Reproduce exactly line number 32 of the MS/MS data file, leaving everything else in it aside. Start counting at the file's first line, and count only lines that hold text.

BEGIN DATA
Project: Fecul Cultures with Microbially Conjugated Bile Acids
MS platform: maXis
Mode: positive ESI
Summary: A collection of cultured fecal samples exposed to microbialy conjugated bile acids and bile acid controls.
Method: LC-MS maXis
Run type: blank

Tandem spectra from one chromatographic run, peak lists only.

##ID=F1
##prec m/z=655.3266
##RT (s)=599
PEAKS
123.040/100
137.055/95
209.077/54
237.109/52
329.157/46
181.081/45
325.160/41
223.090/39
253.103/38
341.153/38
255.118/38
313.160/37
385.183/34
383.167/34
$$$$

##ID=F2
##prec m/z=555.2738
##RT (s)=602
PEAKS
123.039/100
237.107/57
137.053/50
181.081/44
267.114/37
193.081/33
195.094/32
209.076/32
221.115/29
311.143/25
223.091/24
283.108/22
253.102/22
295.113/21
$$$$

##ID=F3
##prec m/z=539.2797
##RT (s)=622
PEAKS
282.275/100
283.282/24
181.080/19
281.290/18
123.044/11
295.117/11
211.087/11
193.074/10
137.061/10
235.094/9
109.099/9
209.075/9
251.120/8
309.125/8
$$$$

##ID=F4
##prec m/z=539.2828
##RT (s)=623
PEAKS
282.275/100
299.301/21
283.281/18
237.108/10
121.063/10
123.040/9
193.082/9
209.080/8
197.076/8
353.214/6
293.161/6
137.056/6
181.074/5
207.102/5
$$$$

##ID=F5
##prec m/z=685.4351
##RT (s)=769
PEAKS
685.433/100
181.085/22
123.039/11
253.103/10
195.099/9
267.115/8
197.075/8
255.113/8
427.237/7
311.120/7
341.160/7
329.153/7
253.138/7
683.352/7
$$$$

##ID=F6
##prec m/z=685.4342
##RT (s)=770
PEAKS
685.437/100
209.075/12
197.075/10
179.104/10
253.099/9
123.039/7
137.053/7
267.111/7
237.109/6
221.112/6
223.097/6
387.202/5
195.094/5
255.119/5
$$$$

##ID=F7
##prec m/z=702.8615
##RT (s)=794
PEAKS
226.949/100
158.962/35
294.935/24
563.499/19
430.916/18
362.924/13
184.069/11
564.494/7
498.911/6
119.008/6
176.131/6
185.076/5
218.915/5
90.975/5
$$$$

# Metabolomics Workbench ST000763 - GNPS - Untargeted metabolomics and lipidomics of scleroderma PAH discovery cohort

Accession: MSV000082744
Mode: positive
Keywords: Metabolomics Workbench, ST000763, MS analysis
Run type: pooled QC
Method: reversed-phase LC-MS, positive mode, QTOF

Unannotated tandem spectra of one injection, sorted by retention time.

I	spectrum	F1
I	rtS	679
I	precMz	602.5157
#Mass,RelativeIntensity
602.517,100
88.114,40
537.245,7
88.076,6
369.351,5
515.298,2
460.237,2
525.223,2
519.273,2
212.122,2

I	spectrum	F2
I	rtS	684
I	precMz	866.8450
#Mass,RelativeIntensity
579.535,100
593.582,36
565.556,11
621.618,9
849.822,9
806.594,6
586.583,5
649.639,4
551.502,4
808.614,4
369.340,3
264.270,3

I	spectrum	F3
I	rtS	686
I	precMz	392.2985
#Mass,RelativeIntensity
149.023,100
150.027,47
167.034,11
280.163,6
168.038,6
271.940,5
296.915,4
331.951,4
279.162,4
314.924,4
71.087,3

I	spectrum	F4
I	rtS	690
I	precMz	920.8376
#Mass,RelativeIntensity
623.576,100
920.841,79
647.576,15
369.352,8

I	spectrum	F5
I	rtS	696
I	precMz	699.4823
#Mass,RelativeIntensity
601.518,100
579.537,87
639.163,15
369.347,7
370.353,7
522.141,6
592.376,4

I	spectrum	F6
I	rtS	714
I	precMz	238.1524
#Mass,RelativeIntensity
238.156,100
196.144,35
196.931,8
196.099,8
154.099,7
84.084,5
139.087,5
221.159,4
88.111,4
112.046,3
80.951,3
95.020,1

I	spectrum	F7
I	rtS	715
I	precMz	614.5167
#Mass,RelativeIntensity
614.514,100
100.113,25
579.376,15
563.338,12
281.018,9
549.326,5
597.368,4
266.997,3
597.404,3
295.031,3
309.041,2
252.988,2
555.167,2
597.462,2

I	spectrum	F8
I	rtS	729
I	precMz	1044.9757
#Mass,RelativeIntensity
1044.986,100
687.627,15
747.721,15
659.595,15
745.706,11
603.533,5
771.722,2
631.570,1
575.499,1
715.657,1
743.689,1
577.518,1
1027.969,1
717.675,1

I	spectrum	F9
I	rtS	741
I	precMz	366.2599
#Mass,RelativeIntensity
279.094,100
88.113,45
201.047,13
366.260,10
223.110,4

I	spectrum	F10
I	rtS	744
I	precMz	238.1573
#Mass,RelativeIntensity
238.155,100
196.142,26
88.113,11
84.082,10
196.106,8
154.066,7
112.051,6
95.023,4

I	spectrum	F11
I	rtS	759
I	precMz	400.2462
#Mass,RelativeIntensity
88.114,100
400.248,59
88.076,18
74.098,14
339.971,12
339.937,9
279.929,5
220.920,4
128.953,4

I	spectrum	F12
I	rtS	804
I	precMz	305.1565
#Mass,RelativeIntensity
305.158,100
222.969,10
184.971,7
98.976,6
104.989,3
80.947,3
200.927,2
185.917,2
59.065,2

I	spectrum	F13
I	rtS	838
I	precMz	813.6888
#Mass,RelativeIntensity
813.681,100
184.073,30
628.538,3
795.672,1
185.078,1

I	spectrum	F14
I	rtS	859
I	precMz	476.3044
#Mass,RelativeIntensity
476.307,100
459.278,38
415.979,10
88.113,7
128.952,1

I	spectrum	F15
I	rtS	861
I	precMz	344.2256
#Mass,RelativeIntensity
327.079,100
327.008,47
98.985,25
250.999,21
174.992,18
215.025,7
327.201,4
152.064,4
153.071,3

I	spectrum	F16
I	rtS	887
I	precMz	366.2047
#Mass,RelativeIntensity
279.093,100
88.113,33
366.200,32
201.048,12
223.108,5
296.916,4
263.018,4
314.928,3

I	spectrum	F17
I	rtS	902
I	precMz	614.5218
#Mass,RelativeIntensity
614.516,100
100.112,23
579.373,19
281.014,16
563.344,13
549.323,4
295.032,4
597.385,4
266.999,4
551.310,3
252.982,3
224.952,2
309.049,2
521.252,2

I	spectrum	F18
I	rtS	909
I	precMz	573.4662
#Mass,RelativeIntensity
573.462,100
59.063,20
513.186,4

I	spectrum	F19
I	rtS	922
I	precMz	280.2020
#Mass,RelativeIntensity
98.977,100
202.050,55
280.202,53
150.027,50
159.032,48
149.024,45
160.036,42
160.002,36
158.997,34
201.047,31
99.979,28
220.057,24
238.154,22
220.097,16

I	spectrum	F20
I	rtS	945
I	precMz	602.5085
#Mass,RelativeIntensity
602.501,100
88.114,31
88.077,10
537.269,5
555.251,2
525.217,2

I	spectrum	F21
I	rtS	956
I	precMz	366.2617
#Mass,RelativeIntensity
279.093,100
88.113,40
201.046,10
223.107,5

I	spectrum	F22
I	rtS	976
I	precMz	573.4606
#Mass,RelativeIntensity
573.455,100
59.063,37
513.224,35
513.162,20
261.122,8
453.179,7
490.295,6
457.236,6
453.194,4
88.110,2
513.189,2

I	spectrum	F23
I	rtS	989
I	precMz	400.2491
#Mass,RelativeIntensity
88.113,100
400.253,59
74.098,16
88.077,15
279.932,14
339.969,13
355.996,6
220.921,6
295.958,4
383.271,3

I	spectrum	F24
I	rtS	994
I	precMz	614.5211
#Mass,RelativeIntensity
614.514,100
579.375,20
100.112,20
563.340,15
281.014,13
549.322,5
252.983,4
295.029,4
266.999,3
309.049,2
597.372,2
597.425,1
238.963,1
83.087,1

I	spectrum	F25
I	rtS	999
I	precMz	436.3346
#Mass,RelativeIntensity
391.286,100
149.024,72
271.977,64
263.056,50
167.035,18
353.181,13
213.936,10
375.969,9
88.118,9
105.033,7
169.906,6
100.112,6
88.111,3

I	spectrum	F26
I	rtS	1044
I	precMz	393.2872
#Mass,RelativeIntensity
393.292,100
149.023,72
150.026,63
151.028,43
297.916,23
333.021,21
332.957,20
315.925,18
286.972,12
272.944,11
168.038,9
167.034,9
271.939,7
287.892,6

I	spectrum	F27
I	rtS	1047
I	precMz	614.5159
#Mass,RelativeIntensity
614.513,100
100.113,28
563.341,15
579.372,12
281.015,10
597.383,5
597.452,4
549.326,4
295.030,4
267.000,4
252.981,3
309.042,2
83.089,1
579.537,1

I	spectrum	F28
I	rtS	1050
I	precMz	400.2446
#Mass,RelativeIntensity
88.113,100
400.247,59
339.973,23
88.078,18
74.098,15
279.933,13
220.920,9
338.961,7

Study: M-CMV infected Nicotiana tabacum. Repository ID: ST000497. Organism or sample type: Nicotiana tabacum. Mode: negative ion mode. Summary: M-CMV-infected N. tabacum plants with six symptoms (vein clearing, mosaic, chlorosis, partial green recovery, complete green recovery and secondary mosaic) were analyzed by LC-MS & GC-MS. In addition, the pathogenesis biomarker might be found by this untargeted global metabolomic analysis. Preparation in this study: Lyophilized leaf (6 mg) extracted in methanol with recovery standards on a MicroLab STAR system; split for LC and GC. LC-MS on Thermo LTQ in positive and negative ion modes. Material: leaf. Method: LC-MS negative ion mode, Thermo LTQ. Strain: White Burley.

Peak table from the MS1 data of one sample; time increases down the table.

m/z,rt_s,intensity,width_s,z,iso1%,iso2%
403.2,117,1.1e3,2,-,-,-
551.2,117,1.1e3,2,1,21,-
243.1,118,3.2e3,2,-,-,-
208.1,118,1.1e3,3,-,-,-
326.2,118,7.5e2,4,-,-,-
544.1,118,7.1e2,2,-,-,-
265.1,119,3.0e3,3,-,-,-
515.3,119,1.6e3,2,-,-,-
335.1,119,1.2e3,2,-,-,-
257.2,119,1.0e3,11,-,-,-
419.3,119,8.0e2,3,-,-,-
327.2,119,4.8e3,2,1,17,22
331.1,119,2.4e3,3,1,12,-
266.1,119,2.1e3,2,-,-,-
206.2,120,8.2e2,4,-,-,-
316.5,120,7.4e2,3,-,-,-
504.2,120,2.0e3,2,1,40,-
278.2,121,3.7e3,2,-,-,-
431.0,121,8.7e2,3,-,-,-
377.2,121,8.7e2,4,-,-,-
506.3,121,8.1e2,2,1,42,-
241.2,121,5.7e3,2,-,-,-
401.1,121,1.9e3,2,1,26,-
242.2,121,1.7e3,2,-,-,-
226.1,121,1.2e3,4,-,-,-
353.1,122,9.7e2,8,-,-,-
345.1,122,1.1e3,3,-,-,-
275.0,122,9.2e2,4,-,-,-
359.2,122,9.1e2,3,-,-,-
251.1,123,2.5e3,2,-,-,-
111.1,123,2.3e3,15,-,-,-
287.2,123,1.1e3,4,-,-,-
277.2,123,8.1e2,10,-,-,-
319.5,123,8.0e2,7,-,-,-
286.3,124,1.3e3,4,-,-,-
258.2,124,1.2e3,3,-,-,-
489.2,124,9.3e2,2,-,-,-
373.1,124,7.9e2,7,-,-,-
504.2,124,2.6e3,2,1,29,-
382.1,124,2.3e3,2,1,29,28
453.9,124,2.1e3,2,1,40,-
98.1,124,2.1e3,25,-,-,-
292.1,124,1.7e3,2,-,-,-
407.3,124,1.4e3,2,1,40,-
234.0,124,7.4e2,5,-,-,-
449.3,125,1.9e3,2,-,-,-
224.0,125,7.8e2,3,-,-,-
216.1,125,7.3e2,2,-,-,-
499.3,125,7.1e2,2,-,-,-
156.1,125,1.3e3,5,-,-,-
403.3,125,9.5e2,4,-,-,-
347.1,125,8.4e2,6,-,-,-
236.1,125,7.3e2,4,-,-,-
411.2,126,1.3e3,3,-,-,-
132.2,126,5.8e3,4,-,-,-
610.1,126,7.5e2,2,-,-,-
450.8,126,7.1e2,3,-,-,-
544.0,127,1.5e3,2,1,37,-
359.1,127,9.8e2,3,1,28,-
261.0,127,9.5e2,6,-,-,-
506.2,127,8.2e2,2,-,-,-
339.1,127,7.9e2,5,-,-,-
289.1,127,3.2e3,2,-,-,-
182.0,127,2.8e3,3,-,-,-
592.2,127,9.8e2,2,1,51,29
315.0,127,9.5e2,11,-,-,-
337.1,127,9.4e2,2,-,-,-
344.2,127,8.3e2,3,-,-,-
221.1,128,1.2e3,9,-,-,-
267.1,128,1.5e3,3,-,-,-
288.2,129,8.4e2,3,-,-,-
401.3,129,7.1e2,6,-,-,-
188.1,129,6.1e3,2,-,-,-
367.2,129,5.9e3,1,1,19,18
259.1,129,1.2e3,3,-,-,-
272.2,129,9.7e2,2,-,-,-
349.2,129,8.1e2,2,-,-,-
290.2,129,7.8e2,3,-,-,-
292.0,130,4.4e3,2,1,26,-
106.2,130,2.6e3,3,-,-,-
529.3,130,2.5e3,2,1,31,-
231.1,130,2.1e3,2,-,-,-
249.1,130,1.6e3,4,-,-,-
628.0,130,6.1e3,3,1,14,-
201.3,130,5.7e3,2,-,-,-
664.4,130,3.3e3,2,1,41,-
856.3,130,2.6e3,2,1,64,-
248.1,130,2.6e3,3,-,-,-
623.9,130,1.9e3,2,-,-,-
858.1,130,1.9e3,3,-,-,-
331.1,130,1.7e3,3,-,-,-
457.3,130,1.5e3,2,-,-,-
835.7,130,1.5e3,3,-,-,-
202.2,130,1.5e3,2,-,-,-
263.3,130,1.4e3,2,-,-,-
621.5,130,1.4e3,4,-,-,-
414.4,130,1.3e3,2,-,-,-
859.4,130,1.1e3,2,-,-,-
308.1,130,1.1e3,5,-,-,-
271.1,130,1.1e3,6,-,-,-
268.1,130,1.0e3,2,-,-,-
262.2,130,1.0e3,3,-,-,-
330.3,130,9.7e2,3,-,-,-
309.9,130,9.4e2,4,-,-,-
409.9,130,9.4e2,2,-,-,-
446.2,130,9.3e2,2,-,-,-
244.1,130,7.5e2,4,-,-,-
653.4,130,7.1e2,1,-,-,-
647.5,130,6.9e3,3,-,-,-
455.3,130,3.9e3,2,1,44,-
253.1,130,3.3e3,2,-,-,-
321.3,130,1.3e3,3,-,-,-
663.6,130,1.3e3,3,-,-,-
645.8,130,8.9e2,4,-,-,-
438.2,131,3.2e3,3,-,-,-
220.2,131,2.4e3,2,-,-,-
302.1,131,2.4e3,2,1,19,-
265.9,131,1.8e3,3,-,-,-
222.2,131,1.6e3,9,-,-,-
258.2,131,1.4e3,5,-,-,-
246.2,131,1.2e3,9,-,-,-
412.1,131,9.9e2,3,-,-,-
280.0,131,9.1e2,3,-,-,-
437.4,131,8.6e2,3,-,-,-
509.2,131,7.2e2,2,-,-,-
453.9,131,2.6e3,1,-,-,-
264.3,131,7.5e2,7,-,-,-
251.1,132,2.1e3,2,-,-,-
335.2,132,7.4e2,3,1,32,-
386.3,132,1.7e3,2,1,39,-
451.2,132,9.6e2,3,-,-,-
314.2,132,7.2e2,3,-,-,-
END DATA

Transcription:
237.107/57